U.S. Prosecutor's Crusade Against Indian Diplomat is About His Moral Ego, Not Foreign Nannies



India and America are suffering from their worst diplomatic crisis in 20 years. The cause? A showdown over how a Manhattan-based Indian diplomat was treated by U.S. Prosecutor Preet Bharara for allegedly underpaying her Indian housekeeper. She was arrested when dropping her daughters off to school, strip searched, and held in a cell with "common" criminals, in violation of her diplomatic immunity.

Although Indians have a disturbing tendency to equate their national pride with how their government officials are treated abroad, I note in the Washington Examiner, they do have a point

Bharara, himself of Indian origin, asked them: "Why there is so much outrage about the alleged treatment of the Indian national accused of perpetrating these acts, but precious little outrage about the alleged treatment of the Indian victim?" It's a good question.

But the answer is not, as Bharara insinuated, the deeply class-conscious Indian society that reflexively treats the rich and powerful as more equal than the poor and powerless. It is that Indians see Bharara's pompous insistence on enforcing a preposterous rule of law without regard to the human context as moral fanaticism.

Go here to read the whole thing.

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  1. Can we just agree that everyone in this situation is ludicrously privileged under the law and equally deserving of our disdain?

    1. “It is that Indians see Bharara’s pompous insistence on enforcing a preposterous rule of law without regard to the human context as moral fanaticism.”

      I suspect the people of India (and China) probably have a lingering memory of being treated as second class citizens, historically, and I suspect it makes them hypersensitive to things that might not even register in other countries.

      P.S. The prevailing wage of a housekeeper in New York City is $4,500 a month?!

      1. $3.5k of which went out in rent and cost of commuting.

        1. I’d bet dollars to chapati that when she signed the agreement to pay the prevailing wage, she had no idea what the prevailing wage was.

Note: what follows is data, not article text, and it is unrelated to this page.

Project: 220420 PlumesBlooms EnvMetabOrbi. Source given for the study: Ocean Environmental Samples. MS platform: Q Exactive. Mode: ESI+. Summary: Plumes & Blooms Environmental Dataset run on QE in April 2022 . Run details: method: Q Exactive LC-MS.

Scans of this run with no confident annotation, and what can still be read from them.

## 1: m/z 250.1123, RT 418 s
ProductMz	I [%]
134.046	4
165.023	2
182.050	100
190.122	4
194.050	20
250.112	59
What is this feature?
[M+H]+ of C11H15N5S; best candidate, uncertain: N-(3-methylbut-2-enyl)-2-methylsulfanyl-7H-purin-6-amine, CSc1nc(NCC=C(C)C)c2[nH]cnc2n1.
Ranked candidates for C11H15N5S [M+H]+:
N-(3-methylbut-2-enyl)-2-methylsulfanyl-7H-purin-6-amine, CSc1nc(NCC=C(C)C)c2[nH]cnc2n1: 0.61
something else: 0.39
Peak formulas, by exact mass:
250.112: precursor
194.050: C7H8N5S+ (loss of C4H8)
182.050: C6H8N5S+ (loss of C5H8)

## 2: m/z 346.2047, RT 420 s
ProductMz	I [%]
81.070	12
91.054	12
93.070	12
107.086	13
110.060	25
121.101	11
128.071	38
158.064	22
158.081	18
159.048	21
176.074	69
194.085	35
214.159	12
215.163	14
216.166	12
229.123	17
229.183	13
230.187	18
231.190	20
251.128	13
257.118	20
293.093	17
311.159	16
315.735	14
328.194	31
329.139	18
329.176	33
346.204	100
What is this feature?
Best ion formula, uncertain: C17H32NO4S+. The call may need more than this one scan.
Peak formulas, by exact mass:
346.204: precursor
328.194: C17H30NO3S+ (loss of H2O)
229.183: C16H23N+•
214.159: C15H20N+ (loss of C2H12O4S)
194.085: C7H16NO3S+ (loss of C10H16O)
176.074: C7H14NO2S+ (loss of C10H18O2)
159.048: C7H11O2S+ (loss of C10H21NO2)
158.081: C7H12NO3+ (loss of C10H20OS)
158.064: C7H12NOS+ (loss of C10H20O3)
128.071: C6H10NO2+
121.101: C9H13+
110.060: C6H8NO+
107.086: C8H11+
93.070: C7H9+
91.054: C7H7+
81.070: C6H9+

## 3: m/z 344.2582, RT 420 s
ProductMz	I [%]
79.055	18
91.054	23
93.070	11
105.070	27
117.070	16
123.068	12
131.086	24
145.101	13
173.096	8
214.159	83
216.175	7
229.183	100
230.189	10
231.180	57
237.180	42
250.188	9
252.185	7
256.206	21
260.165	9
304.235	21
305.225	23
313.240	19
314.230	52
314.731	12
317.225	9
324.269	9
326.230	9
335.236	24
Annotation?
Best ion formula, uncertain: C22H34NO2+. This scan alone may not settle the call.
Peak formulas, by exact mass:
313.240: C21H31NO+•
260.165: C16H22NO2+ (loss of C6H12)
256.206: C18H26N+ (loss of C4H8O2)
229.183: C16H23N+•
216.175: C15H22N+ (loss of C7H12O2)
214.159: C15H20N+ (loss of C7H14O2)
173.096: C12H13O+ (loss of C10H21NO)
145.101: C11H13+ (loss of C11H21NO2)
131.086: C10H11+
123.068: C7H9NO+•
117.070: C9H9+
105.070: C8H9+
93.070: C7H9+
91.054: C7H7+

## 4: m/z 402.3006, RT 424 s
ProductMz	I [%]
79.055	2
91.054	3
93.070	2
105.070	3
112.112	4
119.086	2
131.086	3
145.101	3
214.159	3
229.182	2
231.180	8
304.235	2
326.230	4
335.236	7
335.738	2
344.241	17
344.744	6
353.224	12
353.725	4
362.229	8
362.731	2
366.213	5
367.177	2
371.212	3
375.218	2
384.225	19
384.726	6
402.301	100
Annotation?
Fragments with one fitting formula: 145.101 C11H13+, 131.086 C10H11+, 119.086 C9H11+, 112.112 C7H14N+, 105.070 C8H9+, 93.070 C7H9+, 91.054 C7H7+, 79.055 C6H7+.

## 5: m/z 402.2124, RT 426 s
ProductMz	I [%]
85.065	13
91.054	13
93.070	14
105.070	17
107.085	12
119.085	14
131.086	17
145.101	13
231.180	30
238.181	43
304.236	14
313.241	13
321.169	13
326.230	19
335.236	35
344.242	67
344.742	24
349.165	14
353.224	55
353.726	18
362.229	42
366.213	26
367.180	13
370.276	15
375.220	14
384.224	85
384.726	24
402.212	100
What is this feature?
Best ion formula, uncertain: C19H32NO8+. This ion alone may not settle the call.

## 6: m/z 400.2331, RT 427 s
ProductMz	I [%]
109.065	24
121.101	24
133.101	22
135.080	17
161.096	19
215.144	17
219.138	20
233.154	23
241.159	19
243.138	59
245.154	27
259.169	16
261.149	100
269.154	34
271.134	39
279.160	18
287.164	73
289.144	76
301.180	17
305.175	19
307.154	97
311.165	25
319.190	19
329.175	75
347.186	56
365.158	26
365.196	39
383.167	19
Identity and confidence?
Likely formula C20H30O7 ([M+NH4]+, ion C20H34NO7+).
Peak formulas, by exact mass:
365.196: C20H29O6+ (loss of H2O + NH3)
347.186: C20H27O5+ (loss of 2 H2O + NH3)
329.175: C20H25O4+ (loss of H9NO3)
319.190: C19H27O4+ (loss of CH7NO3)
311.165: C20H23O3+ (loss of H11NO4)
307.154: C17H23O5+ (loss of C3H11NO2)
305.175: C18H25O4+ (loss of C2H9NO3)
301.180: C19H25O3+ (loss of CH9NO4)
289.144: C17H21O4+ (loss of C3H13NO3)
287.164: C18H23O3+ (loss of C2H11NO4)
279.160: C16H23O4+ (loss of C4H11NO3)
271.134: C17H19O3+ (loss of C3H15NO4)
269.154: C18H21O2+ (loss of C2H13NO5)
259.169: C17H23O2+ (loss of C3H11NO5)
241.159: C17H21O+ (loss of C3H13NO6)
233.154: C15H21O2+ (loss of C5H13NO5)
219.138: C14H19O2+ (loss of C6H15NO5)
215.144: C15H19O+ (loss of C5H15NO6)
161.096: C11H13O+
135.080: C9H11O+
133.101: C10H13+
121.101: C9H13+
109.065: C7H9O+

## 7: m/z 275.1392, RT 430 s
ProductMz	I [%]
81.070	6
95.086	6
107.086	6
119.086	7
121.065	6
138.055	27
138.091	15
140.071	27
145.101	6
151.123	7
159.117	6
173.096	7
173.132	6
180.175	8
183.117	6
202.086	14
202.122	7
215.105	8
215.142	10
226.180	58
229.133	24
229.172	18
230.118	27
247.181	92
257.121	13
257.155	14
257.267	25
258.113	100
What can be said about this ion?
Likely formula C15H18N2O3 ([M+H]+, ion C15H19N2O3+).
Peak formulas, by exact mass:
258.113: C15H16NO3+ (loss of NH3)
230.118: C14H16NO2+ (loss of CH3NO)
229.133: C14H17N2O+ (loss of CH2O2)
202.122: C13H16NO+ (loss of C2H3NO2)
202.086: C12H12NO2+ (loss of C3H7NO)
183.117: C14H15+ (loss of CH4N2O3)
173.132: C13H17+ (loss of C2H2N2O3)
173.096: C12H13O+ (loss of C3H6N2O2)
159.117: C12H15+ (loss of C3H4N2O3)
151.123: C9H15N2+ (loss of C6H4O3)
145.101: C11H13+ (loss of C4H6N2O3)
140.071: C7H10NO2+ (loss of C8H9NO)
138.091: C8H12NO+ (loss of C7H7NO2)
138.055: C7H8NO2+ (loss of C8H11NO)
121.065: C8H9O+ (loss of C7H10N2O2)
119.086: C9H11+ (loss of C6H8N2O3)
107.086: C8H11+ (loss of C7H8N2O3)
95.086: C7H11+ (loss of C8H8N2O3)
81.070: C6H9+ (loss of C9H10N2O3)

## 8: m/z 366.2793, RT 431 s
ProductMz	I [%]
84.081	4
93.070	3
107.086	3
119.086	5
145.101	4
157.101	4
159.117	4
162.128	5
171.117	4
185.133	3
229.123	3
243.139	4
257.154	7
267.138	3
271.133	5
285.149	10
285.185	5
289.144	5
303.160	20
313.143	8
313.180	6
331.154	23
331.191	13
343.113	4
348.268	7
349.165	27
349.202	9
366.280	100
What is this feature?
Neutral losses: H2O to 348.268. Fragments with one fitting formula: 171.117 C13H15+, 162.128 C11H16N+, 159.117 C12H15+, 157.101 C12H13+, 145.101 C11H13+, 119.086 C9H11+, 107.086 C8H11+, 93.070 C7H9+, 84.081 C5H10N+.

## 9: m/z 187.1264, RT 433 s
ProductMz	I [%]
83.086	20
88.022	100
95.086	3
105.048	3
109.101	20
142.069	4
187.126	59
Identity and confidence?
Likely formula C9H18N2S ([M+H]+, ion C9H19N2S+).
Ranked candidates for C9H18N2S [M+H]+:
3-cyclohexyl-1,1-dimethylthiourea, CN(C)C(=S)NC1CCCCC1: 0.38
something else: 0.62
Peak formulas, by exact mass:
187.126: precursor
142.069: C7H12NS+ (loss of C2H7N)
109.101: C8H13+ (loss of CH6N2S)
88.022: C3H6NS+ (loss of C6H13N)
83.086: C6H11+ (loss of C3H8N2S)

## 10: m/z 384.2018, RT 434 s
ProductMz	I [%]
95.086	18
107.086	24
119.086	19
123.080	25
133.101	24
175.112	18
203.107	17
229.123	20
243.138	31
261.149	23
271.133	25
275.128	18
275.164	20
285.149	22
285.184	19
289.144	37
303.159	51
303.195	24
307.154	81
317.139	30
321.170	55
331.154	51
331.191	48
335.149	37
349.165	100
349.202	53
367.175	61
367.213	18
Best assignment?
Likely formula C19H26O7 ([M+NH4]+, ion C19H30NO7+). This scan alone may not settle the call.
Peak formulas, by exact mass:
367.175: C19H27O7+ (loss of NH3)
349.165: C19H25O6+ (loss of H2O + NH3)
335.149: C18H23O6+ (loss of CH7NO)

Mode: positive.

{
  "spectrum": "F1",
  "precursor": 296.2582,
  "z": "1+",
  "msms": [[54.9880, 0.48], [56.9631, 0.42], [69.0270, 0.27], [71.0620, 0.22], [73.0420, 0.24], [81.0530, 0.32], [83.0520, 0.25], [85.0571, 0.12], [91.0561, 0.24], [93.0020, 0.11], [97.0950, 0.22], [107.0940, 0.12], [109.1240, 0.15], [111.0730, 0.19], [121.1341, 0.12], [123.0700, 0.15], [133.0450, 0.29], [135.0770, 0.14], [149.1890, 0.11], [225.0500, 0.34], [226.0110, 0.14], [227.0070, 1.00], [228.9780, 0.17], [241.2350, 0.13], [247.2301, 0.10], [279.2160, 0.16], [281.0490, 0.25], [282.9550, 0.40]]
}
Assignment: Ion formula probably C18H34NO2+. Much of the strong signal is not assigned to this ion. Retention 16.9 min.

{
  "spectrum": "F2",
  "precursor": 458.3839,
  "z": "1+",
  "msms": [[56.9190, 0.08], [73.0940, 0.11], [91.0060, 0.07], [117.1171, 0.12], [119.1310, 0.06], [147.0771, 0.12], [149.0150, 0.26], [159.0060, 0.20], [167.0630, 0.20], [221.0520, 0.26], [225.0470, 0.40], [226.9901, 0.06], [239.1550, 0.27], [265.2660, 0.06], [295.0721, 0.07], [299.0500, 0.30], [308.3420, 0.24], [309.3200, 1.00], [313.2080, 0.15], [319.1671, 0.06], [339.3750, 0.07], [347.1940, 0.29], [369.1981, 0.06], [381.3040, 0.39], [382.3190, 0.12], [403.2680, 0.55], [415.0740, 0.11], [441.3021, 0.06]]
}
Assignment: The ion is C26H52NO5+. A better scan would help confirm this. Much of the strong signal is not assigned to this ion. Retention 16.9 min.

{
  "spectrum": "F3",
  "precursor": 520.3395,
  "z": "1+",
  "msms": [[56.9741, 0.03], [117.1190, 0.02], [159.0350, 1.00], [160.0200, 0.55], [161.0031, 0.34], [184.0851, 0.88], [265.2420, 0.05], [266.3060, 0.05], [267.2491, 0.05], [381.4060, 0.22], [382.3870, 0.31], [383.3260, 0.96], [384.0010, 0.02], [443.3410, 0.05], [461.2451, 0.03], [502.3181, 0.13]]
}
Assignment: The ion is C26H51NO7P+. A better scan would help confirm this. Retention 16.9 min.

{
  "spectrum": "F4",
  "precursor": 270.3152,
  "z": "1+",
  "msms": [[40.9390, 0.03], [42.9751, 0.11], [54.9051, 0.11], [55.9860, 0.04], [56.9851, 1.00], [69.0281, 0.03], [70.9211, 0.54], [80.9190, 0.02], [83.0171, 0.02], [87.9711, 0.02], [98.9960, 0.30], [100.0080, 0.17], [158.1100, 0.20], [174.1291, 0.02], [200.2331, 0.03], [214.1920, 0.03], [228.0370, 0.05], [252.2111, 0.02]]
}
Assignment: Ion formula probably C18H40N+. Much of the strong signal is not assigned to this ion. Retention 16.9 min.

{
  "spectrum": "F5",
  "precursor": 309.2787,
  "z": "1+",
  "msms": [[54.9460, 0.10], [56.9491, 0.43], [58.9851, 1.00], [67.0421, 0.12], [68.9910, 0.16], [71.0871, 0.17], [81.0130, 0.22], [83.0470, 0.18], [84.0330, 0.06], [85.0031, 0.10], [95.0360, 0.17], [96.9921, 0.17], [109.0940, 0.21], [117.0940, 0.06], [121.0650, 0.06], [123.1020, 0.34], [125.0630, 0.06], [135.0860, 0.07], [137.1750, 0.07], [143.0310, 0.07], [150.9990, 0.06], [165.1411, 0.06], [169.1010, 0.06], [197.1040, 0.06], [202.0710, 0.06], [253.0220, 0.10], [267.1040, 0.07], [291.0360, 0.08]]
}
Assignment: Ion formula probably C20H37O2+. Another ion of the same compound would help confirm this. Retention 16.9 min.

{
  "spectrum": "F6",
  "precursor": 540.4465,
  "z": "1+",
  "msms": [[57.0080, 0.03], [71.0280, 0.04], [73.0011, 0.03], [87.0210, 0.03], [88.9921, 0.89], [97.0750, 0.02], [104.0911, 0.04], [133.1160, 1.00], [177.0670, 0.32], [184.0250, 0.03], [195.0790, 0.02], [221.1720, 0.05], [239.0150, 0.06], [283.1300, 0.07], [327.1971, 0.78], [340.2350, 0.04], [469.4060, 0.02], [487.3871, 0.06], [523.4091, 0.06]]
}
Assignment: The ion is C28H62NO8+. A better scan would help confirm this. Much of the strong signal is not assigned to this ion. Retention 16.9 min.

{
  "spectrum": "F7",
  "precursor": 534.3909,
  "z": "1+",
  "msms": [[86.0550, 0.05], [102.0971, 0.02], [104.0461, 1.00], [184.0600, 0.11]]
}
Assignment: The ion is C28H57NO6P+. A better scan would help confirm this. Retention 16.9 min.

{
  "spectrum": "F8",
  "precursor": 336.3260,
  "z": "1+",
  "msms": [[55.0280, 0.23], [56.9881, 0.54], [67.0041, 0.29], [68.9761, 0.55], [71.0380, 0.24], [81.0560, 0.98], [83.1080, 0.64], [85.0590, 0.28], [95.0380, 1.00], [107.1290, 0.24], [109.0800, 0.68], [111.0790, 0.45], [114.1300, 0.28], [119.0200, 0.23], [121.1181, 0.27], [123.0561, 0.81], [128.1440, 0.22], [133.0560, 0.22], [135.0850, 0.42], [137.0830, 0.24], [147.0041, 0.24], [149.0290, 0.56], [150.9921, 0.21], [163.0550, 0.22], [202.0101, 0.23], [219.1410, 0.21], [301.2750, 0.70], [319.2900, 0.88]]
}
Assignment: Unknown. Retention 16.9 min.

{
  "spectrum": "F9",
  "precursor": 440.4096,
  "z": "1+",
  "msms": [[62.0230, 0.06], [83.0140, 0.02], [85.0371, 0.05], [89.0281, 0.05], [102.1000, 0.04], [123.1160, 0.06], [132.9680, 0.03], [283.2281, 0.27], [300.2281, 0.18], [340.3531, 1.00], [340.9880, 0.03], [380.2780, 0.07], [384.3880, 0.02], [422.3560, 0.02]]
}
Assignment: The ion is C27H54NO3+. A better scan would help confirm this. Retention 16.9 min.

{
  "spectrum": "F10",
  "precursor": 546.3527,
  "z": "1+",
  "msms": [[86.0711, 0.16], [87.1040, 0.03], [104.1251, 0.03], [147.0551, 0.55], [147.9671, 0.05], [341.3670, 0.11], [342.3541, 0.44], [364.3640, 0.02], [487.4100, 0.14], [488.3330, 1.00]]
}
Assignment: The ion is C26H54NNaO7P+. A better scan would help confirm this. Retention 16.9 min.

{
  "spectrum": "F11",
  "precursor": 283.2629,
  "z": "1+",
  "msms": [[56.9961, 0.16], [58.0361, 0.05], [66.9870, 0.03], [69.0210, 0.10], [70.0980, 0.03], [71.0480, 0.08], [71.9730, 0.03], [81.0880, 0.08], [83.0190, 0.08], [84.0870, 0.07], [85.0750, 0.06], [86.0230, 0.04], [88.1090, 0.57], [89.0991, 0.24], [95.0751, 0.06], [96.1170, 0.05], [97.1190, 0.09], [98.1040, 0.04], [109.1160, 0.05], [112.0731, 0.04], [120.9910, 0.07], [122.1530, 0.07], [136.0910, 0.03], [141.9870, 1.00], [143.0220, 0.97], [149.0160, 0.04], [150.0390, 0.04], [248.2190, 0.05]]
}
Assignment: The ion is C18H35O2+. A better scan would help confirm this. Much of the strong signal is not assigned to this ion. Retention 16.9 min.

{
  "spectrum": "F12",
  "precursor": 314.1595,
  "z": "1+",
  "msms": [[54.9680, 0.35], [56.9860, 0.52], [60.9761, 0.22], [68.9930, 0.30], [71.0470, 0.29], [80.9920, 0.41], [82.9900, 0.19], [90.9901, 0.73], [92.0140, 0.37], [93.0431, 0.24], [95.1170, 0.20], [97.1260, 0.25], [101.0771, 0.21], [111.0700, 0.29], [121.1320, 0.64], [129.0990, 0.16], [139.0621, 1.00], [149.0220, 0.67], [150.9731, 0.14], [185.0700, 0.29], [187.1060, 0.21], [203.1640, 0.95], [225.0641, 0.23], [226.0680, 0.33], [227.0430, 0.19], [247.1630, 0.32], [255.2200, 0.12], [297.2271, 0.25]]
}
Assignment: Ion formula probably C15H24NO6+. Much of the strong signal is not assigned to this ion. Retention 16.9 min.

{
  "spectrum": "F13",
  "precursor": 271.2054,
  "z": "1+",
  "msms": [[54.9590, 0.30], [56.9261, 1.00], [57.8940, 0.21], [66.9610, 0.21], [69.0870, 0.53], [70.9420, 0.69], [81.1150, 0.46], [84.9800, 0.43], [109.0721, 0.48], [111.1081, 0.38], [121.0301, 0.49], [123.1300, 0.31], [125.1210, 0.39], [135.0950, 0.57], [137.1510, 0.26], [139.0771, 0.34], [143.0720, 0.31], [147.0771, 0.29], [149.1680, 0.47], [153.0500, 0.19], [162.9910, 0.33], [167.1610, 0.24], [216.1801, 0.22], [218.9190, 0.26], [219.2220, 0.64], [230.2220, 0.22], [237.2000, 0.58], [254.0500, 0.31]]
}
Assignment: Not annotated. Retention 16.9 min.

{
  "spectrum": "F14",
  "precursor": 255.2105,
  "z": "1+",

It should also be outrageous to Americans, I think, that they would jail somebody for not paying the prevailing wage. She was treated just like any ordinary American? how many Americans know they can be treated this way for running afoul of rules on hiring a maid?

          Most people probably think you can be fined or, more appropriately, sued, but all those working moms out there better call a lawyer.

          1. Its not “prevailing wage” so much as the requirement for people claiming the domestic servant they’re dragging along from whatever asscrack-of-nowhere country they come from that this particular person is essential to their presence in the country in a way that a locally-sourced domestic employee would not.

            I.e. We got enough damn low-paid immigrant workers as it is, and you @#(&*$ snotty-ass Indians are too good to hire a fucking Puerto Rican? Fine = Pay out the Nose.

            it may not make sense, but very little in NYC does.

            And these laws do not apply to “every American”. They apply to people with diplomatic visas importing personal staff into the country.

            It may sound weird, but remember that there are 1000s of foreign diplomatic staff living and working in NYC. They are most notable for *ignoring traffic and parking rules*.

            There was a story about a decade ago about how china still owed the city something like $20million in parking tickets. or maybe that was the UN in total.

  2. I’m just amazed that the Obama administration has not stepped in with a cultural relativism argument.

    1. And if we did not have minimum wage laws, this would not even be an incident.

  3. Sadly, Bharara is the leading mechanism for actually getting rid of NYS Legislators. (He’s prosecuted the most of them)

  4. Preet Bharara is a known grandstanding scumbag prosecutor who has many times done stunts to increase his own profile, usually in the most heinous and liberty-destroying way possible. I don’t know anything about the woman he had arrested, but I do know that he is an abject scumbag. I hope he gets fucked hard for this, just to see him gone.

    1. So an Eliot Spitzer protege?

      1. More of a Rudy Giuliani than a Spitzer, but they’re all just a subspecies of scumbag.

        1. So not a fucking steamroller?

          1. Just with your mom.

            1. Yes, my mom would likely drive over Spitzer and his ilk with a steamroller, true. She’s getting crankily political in her later years.

              1. If that’s what she tells you…